19. The Chinese Government values the recommendation of the Committee in paragraph 9 of its concluding observations on the previous report to withdraw reservations to the Convention, and is willing to give the matter its earnest consideration, in accordance with the actual situation in China.
20. With regard to paragraphs 97 and 98 of the Committee’s concluding observations on the previous report and paragraphs 20 and 21 of its concluding observations to the report on the Protocol, the Ministry of Foreign Affairs has passed the Committee’s conclusions to the competent departments of the State Council responsible for child-related work. Starting in 2006, the Ministry of Foreign Affairs followed up the concluding observations of the Committee on the previous report by initiating cooperation with UNICEF. In the last few years, it has on average held three to four cross-departmental symposia each year to discuss how government departments can best follow up the recommendations of the Committee and to push the various functional departments to take their work forward in a clearly targeted way, so as to further the implementation of the Convention and the Protocol in China.
21. With regard to paragraph 23 of the Committee’s concluding observations on the previous report and paragraph 9 of its concluding observations to the report on the Protocol, since China is a vast country with a large population, the competent departments engaged in child-related work are very numerous, whilst the compilation of statistics involves huge amounts of data and is technically complex. Moreover, there exists a discrepancy between China’s statistical system and scopes and the criteria for writing reports on the convention. China has already done its utmost to provide the relevant data in its reports.
22. The Chinese Government realizes that as a developing country, China still has much to do in order to fully implement the stipulations of the Convention and to promote and realize children’s rights. There still exist difficulties and challenges in a whole series of processes from legislation to policy decisions and adoption of concrete measures for effective implementation, whilst continual improvements are needed in respect of factors such as raising of awareness, capacity building, coordination between organizations, financial support and social mobilization.
23. Regional discrepancies in China’s social and economic development are similarly reflected in the child population. For example, there are imbalances in the level of compulsory education development between different regions and between urban and rural areas. Nationwide, counties that have still not yet implemented universal access to nine-year compulsory education are basically concentrated in poor regions; in China’s western region, the infant mortality rate and mortality rate for children under 5 are more than twice that in the eastern region; the capacity of paediatric medical services as a whole is insufficient, and by the end of 2007 there were only 69 children’s hospitals of various types and levels in the whole country; there were 6,273 general hospitals with paediatric departments, amounting to only 46.9 per cent of the total number of general hospitals. Other difficulties include the problem of the social security system still not covering all children, the numerous child problems created through population movement, and so on.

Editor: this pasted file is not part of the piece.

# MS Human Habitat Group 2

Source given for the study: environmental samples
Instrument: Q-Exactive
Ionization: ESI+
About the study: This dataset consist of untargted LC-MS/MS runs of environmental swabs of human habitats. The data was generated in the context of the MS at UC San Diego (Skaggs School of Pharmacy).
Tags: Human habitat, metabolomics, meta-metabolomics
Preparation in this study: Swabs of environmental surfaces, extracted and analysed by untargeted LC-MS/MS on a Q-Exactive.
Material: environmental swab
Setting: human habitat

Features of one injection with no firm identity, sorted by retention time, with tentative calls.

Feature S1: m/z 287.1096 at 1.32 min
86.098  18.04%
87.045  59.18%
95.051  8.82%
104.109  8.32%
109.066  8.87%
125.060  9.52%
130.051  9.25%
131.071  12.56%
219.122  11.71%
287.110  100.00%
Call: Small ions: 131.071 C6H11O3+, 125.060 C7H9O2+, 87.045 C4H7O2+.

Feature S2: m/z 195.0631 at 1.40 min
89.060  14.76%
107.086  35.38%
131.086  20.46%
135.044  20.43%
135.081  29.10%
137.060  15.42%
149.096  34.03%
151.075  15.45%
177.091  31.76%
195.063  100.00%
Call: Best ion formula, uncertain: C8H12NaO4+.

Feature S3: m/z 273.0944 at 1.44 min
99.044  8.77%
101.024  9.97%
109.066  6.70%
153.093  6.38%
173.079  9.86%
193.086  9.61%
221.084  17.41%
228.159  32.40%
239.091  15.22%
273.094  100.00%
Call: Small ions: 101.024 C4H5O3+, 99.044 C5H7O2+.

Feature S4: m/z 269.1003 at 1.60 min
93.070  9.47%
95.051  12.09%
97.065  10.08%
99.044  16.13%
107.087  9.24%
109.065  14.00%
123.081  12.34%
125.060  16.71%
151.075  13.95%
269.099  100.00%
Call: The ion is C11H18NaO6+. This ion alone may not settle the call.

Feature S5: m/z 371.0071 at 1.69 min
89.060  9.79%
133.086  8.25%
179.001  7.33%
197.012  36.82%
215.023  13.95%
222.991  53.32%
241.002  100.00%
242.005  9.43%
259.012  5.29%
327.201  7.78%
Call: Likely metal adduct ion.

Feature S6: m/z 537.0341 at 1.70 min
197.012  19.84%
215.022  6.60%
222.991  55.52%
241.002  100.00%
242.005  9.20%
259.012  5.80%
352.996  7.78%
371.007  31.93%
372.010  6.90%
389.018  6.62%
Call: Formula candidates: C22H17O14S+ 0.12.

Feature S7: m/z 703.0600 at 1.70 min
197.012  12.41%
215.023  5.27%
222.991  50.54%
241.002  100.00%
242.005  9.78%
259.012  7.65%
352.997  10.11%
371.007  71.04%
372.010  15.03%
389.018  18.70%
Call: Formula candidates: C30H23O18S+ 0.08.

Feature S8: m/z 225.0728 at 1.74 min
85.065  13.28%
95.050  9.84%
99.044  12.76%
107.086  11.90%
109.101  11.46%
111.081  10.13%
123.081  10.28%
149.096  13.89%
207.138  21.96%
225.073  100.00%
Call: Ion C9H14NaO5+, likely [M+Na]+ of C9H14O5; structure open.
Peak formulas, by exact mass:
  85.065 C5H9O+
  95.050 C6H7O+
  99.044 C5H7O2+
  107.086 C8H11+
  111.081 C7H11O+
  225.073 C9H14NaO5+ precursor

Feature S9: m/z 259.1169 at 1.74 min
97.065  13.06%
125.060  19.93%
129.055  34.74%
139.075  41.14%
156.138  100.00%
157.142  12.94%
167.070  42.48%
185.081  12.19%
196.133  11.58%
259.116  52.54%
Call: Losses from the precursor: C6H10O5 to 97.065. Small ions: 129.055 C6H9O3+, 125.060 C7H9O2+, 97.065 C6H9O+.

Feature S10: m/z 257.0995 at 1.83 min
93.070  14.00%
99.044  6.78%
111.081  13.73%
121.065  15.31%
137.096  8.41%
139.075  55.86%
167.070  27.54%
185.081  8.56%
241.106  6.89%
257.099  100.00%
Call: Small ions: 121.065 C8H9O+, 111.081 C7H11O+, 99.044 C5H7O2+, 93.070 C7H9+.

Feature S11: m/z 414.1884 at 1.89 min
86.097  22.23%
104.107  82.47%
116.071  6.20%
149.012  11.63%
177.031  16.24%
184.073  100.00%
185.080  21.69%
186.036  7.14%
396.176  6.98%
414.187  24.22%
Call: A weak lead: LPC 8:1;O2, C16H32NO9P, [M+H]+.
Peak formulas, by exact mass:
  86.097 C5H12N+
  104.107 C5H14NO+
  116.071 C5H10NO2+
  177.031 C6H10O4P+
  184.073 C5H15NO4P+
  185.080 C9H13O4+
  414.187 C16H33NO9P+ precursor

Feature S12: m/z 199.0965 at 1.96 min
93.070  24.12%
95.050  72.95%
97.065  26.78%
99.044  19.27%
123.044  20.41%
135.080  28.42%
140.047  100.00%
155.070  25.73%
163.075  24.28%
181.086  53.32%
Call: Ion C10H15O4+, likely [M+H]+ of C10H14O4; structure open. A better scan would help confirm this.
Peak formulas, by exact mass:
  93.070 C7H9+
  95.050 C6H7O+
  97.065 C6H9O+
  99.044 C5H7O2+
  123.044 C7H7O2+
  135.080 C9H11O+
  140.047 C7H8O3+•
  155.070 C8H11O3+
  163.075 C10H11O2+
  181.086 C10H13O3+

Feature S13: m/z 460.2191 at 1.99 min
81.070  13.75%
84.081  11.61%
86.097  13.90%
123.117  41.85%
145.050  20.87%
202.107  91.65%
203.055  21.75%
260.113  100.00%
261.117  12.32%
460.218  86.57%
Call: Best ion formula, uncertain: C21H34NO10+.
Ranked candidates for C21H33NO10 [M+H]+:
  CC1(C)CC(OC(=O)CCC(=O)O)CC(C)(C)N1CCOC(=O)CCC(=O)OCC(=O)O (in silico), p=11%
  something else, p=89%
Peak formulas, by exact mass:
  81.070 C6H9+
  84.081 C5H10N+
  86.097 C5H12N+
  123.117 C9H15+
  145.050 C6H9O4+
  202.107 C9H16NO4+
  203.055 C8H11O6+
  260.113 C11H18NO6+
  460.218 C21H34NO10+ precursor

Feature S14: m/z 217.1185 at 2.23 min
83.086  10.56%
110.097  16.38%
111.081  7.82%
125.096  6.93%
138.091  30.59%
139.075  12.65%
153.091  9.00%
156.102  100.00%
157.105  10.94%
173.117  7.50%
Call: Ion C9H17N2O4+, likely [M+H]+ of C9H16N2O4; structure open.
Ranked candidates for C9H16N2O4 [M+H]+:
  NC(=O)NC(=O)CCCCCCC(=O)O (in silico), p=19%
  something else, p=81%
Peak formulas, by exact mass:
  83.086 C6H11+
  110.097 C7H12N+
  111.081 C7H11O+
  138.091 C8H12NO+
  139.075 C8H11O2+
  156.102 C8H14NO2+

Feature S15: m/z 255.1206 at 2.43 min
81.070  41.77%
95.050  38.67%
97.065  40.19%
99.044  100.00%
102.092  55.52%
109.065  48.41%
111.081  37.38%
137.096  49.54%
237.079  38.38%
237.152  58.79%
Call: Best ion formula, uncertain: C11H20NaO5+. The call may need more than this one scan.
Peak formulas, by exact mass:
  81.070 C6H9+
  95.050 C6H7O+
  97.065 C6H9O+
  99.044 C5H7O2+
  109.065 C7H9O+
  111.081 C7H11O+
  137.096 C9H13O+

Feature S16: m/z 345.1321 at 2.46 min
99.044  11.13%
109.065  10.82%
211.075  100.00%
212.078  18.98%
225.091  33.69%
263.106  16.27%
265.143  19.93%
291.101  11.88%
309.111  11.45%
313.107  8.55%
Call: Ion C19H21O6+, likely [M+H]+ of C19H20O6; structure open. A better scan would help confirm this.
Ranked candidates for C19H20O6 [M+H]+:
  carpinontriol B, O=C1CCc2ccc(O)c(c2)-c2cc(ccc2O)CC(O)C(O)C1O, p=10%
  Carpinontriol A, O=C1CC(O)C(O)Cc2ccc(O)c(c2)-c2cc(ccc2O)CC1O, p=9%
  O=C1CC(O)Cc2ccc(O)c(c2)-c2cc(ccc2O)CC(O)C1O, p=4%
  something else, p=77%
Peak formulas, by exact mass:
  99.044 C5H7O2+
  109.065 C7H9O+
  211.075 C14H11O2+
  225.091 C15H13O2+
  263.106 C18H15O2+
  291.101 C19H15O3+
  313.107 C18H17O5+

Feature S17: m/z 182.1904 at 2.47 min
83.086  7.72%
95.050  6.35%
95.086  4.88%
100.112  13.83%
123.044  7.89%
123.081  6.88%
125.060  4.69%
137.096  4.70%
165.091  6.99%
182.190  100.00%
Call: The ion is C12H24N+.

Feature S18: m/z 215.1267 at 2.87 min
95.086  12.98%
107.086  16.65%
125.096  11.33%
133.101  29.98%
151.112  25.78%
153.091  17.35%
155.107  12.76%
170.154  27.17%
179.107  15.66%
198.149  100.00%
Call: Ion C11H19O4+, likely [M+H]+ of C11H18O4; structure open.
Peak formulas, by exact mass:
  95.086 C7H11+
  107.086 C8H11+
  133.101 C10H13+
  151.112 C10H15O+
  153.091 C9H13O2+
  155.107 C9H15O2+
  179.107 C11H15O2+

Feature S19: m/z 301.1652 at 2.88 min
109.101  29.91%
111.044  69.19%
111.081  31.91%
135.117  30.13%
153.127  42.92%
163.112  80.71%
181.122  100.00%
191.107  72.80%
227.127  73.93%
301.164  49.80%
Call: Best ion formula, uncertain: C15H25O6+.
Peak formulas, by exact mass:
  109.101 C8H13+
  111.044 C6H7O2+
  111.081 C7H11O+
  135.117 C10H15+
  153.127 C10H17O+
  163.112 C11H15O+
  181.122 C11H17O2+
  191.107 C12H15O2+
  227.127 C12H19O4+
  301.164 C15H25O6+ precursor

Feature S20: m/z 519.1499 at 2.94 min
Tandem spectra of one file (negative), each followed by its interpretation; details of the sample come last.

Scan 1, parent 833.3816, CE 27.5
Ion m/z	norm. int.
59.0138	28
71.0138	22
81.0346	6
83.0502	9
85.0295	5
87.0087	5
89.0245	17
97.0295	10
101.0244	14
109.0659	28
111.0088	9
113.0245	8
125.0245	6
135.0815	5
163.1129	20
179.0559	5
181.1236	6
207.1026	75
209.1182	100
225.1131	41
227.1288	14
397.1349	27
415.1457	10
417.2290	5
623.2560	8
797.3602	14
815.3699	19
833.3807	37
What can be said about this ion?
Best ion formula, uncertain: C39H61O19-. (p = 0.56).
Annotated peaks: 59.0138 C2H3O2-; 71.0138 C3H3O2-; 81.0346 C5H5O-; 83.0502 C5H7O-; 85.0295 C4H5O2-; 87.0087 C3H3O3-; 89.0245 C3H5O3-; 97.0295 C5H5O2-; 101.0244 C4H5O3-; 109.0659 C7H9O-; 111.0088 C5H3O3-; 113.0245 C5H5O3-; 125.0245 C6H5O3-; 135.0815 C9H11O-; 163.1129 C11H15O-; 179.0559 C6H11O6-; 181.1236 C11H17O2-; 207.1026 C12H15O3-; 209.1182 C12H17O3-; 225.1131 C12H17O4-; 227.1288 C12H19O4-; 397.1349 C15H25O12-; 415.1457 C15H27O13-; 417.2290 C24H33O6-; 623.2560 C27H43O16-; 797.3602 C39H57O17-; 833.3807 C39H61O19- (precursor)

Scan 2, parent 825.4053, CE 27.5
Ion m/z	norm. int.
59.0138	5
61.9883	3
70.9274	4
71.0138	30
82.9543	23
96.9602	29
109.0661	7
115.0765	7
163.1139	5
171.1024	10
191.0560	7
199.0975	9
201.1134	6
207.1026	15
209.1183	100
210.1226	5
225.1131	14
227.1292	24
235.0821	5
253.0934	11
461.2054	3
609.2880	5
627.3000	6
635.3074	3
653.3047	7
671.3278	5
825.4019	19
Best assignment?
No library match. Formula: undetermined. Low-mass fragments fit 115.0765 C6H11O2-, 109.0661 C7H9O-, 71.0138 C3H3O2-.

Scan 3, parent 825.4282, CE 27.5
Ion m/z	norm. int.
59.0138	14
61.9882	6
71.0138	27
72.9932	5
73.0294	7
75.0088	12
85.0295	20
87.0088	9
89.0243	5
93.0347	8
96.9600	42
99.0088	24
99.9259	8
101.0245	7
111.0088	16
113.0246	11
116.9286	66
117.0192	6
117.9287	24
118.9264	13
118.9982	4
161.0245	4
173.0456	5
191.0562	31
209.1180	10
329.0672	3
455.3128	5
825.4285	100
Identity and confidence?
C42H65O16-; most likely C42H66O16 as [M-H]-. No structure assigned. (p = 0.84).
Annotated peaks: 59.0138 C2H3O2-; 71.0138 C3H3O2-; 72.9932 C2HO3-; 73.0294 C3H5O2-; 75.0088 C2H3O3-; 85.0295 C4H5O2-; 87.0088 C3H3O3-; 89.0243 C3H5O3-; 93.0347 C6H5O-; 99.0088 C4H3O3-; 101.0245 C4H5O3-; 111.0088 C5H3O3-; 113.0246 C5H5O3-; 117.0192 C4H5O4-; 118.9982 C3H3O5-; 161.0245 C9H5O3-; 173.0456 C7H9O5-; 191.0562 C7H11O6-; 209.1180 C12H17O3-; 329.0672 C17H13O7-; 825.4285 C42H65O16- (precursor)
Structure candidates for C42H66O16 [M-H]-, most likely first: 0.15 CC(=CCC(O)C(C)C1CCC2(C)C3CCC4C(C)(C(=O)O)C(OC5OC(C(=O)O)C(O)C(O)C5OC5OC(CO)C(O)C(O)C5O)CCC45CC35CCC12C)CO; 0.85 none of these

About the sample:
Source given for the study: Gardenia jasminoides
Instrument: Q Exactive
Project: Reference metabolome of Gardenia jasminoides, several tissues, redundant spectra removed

24. To this end, the Chinese Government will continue to expand its efforts to foster a “children first” mentality and to publicize the Law on the Protection of Minors. It will strengthen the mechanisms of child-protection work, including government guidance, inter-departmental cooperation, supervision by the National People’s Congress and the Chinese People’s Political Consultative Congress, and the common participation of all sectors of society, with the emphasis placed on rural and poor areas. This will resolve key problems and establish a society-wide system and network for the protection of children’s rights.
II. Definition of the child (art. 1)
25. By the end of 2008, China had a total of 308.96 million children under the age of 18, constituting 23.3 per cent of the total population. Of these, 148.74 were girls, constituting 48.1 per cent of the total children, whilst 160.02 million were boys, constituting 51.9 per cent. For the relevant data, see Annex VI.
26. According to the Law on the Protection of Minors, a “minor” is “a citizen who has not yet reached the age of 18”. The concept of the minor in Chinese law is completely consistent with the definition of the child in the Convention. The definition of the minor in China makes no distinction between males and females. In practice, because childhood covers different stages of a child’s development, the State emphasizes that a child must be treated appropriately and properly in accordance with his or her particular stage of physical and mental development, so as to safeguard the fundamental rights of the child.
III. General principles (arts. 2, 3, 6 and 12)
A. Non-discrimination (art. 2)